Credit Repair Application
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What if my credit is not fixed, do you offer a warranty?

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In 1970, Congress created the Fair Credit Reporting Act (FCRA) to protect consumers when dealing with credit bureaus. The FCRA limits who can see a consumer’s credit report, mandates how long negative information can remain on a report, and contains a number of identity theft protections. The credit bureaus, which are called “consumer reporting agencies” under the FCRA, are required to follow “reasonable procedures” to ensure the “maximum possible accuracy” of credit reports.

One of the most critical FCRA protections is the consumer’s right to dispute errors in his or her credit report. Under the FCRA, both the credit bureaus and the information provider have responsibilities to investigate disputes and correct inaccurate or incomplete information. The provider of information is often referred to as the “furnisher.” Furnishers include banks, credit card companies, auto lenders, collection agencies or other businesses.

If the consumer sends a dispute to a credit bureau, the bureau must investigate the items in question, usually within 30 days. The bureau can reject the dispute if it determines the dispute to be frivolous or irrelevant. The credit bureau must conduct a “reasonable” investigation (sometimes called a “reinvestigation,” which is the term used in the FCRA) that includes reviewing and considering all relevant information submitted by the consumer. Within five days of receiving the dispute, the bureau must also notify the furnisher of the dispute, and the notice must include “all relevant information” provided by the consumer about the dispute.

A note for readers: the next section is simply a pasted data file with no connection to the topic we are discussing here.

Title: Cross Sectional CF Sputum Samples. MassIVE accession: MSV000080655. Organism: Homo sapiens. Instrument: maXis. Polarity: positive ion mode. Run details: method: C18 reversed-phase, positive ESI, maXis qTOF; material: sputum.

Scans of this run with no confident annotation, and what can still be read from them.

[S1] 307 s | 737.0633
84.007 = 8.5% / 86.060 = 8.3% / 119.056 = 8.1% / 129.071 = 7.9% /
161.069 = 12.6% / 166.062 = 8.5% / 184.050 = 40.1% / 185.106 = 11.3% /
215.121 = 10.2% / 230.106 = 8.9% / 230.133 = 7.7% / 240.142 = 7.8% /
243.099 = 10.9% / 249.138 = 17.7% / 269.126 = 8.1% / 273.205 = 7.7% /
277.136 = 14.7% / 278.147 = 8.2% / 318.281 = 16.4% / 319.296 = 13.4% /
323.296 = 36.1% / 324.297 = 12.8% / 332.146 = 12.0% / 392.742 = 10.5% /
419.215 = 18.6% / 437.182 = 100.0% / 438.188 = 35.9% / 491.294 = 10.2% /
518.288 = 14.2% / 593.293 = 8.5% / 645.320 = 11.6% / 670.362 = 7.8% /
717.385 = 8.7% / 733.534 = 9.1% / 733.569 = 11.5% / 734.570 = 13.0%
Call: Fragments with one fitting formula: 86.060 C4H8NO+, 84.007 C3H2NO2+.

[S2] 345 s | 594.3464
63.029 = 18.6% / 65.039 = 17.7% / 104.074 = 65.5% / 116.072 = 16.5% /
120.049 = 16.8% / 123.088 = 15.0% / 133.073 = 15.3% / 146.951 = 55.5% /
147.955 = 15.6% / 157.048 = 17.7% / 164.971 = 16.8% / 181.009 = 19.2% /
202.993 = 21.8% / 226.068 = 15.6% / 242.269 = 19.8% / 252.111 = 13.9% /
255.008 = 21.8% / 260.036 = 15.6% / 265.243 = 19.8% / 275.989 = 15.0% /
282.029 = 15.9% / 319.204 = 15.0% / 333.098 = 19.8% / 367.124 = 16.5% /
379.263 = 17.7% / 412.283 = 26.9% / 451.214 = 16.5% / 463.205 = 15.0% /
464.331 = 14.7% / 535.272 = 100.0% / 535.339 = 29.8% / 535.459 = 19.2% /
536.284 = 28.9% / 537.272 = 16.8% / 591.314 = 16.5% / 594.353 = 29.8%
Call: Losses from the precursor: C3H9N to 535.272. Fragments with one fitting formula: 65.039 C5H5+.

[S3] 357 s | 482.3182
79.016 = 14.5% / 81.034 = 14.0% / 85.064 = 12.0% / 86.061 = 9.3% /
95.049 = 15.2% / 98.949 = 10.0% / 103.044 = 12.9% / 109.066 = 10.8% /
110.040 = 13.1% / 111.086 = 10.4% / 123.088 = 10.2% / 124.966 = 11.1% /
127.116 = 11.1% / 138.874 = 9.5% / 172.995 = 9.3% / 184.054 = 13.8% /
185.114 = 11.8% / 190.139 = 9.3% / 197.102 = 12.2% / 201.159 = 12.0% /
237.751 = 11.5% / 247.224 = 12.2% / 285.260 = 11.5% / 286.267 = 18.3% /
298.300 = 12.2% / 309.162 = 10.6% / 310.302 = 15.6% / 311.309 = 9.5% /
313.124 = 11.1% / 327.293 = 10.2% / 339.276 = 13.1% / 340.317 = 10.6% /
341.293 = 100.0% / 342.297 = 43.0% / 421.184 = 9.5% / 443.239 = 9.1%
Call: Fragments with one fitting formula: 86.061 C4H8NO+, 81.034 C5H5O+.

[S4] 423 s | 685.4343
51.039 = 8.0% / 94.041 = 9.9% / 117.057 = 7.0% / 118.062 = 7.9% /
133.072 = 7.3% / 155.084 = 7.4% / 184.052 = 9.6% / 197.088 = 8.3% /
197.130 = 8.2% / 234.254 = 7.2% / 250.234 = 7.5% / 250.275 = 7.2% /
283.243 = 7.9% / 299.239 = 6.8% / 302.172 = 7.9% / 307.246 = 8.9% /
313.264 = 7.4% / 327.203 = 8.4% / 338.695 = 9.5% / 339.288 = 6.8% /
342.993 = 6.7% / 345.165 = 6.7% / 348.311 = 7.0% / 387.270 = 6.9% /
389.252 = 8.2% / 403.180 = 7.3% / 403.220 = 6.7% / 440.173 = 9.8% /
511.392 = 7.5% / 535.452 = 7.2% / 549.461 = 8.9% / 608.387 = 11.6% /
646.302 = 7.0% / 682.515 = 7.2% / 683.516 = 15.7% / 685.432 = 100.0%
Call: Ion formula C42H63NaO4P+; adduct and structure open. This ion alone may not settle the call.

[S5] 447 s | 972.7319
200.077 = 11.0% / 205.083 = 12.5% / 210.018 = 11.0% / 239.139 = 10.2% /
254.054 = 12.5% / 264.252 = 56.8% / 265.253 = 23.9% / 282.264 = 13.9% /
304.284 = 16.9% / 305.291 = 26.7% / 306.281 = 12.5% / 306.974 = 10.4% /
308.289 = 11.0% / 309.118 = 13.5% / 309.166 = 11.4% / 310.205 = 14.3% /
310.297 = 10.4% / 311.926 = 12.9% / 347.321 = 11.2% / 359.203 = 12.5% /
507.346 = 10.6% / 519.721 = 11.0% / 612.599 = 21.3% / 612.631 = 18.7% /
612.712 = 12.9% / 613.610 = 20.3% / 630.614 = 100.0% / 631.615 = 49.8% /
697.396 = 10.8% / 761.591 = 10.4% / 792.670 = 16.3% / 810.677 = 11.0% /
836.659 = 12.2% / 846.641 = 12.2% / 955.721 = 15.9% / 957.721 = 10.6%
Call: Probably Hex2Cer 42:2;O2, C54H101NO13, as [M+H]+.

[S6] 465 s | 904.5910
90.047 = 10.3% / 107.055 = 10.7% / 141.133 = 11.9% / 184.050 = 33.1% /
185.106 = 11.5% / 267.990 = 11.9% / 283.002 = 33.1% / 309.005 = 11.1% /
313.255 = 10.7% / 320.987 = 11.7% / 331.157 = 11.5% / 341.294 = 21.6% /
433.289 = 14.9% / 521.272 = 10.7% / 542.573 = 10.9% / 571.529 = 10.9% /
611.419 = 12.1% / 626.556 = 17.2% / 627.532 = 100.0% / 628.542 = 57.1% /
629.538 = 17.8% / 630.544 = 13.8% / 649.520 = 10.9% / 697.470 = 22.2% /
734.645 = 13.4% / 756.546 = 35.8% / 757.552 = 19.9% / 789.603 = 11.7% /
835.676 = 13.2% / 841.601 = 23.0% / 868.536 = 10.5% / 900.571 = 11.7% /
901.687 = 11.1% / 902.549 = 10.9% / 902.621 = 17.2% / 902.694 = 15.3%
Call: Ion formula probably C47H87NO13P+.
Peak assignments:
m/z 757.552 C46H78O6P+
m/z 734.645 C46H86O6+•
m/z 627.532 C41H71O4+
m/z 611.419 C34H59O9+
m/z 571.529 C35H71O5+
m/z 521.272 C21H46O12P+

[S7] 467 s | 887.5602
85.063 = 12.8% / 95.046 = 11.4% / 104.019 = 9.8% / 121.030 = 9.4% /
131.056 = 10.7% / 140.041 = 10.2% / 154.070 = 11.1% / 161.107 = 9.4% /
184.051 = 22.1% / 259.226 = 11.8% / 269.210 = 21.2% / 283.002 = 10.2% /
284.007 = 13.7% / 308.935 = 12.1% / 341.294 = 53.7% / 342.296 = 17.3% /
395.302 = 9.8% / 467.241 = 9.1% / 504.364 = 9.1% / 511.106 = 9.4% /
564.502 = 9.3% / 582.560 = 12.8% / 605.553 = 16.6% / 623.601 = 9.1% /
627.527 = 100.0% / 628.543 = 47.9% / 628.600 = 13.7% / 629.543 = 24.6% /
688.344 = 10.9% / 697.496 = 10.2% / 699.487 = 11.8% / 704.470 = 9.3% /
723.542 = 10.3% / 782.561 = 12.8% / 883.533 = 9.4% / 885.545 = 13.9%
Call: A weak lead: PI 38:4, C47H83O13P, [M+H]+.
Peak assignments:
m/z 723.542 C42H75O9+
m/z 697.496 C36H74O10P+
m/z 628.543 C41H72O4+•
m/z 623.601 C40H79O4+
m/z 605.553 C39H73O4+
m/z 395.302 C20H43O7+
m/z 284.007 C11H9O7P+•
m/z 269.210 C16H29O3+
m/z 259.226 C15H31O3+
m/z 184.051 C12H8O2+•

After the furnisher receives notice of a dispute from the credit bureau, the furnisher has its own duties under the FCRA. The furnisher must conduct an investigation, review all relevant information provided by the credit bureau, and report the results to the bureau. If the furnisher finds the disputed information to be inaccurate, it must notify all three of the national bureaus so that they can correct this information in the consumer’s credit report file.

When the investigation is complete, the credit bureau must give the consumer the written results and a free copy of the credit report if the dispute results in a change. If information is corrected or deleted, the credit bureau cannot put back the disputed information in the consumer’s credit report unless the furnisher verifies that it is accurate and complete. The credit bureau also must send the consumer a written notice that includes the name, address, and phone number of the furnisher.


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